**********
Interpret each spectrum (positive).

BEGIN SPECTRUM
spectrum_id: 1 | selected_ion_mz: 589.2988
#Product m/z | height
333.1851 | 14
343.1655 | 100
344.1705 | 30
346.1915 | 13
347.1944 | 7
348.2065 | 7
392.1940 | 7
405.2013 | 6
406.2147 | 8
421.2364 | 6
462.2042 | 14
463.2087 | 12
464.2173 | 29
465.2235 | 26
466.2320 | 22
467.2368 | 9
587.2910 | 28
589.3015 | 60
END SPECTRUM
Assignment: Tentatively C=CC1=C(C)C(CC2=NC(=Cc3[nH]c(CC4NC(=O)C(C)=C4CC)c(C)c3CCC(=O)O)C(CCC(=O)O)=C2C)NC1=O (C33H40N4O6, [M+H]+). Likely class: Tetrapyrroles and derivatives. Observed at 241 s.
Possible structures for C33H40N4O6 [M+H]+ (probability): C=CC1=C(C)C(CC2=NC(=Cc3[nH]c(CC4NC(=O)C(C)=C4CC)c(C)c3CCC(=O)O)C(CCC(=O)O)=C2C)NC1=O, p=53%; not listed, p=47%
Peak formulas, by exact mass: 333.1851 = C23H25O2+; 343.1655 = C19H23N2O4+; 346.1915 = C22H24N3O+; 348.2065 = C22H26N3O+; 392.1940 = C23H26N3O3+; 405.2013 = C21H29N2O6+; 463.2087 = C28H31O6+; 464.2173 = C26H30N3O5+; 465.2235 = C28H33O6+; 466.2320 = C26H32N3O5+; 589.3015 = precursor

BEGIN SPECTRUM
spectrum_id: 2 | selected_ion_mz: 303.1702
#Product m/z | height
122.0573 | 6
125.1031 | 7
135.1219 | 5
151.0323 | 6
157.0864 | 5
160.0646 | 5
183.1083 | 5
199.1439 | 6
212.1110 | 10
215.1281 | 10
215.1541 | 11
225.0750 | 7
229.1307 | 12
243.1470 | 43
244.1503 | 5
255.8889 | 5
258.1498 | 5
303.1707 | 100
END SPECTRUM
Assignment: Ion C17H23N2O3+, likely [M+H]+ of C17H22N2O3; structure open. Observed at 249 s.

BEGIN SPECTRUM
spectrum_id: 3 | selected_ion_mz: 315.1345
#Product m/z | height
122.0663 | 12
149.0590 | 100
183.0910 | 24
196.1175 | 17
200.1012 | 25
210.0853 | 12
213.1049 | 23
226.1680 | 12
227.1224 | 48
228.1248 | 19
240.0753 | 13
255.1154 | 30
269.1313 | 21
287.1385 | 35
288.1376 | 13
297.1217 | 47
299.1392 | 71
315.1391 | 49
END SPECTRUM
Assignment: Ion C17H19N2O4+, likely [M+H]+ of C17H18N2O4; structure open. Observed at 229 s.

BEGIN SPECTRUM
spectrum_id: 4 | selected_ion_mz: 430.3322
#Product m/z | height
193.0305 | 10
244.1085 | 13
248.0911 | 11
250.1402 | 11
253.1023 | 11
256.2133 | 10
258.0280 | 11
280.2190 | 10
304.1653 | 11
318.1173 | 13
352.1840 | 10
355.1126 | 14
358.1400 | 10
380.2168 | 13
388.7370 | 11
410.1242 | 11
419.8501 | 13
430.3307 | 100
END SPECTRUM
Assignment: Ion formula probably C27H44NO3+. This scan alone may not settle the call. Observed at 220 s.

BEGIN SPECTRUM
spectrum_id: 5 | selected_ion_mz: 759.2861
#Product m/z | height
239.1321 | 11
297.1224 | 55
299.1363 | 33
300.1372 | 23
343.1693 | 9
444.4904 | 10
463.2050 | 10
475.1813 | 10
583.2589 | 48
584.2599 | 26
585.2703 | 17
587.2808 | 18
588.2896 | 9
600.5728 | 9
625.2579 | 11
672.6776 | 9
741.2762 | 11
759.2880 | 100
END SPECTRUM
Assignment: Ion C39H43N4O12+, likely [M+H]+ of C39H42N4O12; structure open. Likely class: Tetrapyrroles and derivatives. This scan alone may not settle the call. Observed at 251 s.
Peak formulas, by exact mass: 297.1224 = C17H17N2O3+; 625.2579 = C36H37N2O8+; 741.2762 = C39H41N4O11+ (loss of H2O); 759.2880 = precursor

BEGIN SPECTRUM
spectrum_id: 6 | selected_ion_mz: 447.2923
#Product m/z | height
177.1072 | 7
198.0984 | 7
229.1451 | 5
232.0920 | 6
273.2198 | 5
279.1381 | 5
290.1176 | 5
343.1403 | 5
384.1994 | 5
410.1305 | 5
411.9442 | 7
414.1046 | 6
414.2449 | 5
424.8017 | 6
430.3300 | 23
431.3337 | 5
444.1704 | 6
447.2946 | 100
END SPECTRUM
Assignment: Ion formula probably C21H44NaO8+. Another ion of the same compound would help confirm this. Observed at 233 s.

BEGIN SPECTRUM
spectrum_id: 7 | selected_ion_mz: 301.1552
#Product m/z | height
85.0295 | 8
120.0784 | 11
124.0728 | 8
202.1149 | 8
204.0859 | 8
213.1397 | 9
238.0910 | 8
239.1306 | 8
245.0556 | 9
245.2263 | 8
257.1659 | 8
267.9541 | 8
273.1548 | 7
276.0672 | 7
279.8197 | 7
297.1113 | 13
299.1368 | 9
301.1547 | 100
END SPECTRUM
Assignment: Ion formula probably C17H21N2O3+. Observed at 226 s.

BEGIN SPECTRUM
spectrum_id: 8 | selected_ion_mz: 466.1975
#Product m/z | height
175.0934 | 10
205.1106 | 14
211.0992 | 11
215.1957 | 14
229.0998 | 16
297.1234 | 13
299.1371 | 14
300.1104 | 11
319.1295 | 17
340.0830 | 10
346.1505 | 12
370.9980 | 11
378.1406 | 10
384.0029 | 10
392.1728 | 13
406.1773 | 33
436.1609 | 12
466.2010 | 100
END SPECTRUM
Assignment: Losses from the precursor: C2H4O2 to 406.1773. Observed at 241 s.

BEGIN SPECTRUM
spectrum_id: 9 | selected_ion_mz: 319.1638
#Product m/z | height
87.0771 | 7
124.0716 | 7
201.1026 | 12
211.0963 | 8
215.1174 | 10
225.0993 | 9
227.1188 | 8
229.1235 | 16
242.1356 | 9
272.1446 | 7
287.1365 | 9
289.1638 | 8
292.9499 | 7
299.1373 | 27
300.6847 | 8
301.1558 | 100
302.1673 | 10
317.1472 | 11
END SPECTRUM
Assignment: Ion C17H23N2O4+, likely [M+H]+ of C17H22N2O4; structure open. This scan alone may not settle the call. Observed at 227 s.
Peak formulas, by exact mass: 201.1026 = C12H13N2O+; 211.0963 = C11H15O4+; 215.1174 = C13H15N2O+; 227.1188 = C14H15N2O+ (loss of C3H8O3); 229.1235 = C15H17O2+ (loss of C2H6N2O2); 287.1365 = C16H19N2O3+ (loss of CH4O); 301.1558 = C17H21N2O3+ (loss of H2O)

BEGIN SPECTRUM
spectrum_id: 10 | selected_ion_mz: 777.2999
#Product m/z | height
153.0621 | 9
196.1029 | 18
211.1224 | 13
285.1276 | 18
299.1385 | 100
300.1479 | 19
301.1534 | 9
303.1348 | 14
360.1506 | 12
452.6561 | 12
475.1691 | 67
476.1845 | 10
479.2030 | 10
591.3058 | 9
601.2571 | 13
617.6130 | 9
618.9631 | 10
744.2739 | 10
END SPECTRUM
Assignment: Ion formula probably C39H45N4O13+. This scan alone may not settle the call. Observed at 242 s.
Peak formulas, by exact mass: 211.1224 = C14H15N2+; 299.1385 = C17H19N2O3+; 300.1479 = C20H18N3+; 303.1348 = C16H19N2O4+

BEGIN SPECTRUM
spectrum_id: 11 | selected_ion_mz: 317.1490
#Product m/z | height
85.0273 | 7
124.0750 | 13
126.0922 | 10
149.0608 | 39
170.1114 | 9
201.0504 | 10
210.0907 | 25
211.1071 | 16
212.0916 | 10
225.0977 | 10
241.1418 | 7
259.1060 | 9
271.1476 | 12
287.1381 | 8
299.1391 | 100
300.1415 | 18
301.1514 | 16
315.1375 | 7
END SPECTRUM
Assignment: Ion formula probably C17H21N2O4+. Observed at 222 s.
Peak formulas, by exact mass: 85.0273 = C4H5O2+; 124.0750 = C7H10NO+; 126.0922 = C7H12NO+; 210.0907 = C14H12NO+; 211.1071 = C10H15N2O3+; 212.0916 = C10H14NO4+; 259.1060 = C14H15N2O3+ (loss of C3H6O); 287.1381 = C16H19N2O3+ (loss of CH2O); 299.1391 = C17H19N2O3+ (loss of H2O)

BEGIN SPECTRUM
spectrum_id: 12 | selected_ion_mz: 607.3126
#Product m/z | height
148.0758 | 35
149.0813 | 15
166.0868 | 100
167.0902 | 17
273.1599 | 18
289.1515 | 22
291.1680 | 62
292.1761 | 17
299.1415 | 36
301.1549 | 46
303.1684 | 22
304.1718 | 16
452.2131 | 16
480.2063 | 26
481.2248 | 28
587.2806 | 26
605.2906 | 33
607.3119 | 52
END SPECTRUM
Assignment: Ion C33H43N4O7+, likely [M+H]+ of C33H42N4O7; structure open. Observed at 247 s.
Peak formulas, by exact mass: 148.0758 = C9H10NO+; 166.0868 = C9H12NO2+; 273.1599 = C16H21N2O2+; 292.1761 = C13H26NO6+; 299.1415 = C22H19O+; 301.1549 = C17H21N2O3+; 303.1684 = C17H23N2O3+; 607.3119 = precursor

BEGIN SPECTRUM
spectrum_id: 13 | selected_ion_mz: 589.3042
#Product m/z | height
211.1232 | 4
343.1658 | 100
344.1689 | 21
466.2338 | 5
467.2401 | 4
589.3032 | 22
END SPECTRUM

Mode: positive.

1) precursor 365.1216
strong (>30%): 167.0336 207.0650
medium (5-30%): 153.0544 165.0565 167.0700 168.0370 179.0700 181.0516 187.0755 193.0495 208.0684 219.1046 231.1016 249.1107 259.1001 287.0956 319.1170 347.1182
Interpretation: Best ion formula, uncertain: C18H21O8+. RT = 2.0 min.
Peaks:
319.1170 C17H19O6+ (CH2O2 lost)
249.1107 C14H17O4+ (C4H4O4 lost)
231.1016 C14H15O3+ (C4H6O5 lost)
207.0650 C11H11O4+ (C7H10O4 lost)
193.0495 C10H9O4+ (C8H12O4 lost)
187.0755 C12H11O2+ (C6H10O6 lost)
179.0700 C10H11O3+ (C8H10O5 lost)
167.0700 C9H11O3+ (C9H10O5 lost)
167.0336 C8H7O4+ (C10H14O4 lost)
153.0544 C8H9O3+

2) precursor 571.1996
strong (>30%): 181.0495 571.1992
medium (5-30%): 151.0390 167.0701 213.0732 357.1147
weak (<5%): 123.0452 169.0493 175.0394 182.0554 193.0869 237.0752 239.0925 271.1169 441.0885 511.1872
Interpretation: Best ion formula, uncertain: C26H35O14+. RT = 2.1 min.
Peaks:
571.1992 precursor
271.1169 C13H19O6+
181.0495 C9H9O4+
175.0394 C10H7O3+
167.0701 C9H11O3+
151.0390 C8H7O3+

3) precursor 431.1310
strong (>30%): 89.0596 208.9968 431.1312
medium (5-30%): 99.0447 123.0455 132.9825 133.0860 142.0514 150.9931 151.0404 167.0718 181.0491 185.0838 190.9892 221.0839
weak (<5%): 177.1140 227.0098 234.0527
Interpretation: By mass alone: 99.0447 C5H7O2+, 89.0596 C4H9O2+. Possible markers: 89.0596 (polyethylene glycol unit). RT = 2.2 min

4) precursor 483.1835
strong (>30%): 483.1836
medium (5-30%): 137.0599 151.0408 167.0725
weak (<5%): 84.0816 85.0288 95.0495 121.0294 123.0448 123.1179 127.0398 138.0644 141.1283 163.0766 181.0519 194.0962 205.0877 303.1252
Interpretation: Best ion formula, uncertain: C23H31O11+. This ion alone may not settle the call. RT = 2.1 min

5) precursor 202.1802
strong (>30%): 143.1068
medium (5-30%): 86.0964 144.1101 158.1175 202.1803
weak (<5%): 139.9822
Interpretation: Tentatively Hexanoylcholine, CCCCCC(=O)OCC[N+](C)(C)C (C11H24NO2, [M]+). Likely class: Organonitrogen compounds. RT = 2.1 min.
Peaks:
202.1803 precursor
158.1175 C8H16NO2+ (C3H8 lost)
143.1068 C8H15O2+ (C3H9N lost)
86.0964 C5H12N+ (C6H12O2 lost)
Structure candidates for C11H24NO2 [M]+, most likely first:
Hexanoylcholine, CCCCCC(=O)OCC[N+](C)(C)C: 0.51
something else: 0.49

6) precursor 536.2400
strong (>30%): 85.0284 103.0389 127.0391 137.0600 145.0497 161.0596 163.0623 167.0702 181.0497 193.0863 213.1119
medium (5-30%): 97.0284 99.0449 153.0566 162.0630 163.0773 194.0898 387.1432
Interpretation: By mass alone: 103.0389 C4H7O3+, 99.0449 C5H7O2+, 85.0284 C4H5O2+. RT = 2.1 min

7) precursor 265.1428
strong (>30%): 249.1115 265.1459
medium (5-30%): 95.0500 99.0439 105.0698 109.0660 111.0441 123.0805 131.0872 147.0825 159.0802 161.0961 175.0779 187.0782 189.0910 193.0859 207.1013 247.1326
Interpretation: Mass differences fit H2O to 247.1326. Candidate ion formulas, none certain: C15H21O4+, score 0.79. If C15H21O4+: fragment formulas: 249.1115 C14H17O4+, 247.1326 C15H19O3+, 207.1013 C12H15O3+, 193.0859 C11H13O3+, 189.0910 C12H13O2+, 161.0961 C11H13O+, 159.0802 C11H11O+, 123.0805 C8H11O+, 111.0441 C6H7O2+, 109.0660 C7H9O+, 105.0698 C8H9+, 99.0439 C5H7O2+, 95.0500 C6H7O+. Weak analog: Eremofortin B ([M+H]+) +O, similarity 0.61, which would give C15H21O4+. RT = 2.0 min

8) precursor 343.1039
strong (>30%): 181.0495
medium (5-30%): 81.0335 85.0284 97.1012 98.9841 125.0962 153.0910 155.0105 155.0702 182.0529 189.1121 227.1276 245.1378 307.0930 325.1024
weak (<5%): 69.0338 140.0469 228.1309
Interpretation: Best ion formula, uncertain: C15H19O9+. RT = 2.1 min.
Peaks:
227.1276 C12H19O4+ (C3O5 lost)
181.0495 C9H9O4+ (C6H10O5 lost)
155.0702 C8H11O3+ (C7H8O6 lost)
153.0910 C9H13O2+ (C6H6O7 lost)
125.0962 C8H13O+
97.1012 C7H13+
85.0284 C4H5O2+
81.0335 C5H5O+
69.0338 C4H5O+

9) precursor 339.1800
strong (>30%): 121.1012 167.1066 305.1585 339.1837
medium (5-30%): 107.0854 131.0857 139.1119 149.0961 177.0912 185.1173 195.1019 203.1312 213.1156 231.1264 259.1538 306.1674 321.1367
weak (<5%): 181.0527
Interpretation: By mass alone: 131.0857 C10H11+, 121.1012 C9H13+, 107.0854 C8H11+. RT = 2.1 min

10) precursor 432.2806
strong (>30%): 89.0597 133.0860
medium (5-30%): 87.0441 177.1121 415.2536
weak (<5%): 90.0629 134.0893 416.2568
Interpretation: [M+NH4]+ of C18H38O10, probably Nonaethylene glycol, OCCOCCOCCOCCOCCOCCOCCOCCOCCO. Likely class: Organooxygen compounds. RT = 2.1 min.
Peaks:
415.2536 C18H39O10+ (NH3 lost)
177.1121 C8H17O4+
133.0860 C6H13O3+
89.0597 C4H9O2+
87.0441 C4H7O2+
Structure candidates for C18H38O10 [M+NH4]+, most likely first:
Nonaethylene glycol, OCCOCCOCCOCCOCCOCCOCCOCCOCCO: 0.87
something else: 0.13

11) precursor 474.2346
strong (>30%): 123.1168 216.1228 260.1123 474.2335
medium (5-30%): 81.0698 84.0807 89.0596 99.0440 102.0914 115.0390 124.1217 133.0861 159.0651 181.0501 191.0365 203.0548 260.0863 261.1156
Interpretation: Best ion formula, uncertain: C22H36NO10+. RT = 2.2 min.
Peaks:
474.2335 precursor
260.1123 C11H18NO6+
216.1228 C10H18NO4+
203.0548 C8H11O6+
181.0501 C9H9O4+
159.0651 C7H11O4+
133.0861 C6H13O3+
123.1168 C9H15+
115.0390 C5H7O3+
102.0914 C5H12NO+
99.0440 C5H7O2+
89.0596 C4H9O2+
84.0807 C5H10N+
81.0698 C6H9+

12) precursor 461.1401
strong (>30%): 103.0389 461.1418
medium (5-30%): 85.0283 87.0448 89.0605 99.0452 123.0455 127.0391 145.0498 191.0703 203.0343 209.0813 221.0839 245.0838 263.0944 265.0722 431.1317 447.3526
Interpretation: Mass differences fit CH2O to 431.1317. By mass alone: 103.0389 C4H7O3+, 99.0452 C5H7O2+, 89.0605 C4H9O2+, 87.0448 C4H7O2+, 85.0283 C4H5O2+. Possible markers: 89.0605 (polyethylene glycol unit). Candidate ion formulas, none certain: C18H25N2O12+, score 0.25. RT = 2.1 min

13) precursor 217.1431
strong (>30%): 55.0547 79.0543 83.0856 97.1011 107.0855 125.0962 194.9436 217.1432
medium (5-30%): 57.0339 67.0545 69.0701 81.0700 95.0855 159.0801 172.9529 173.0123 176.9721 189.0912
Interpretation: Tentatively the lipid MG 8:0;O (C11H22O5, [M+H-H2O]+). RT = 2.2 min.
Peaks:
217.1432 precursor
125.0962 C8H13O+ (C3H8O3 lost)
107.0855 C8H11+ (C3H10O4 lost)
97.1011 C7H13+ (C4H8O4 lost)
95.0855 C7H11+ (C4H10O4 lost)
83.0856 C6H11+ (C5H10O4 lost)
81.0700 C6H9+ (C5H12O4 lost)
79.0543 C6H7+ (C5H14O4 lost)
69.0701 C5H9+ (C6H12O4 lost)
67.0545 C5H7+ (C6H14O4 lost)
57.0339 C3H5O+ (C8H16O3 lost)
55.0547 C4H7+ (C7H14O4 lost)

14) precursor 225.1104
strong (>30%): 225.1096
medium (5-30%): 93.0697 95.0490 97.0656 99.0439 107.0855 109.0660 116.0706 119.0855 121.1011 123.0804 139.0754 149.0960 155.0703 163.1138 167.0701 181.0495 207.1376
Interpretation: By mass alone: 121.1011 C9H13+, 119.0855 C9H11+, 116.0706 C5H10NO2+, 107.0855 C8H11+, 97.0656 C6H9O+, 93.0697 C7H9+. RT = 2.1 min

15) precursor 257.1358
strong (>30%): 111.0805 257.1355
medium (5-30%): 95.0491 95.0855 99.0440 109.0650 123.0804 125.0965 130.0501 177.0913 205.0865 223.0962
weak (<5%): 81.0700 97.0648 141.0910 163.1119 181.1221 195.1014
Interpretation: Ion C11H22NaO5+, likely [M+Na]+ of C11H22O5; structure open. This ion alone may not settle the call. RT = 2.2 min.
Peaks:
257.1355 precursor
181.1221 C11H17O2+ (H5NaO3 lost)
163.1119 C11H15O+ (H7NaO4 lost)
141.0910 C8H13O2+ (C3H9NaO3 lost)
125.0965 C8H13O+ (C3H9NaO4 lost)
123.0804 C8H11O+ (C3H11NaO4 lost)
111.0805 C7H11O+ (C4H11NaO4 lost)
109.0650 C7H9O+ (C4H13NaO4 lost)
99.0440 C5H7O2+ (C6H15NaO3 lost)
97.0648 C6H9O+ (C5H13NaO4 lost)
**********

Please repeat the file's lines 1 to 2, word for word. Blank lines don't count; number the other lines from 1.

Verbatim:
Interpret each spectrum (positive).

BEGIN SPECTRUM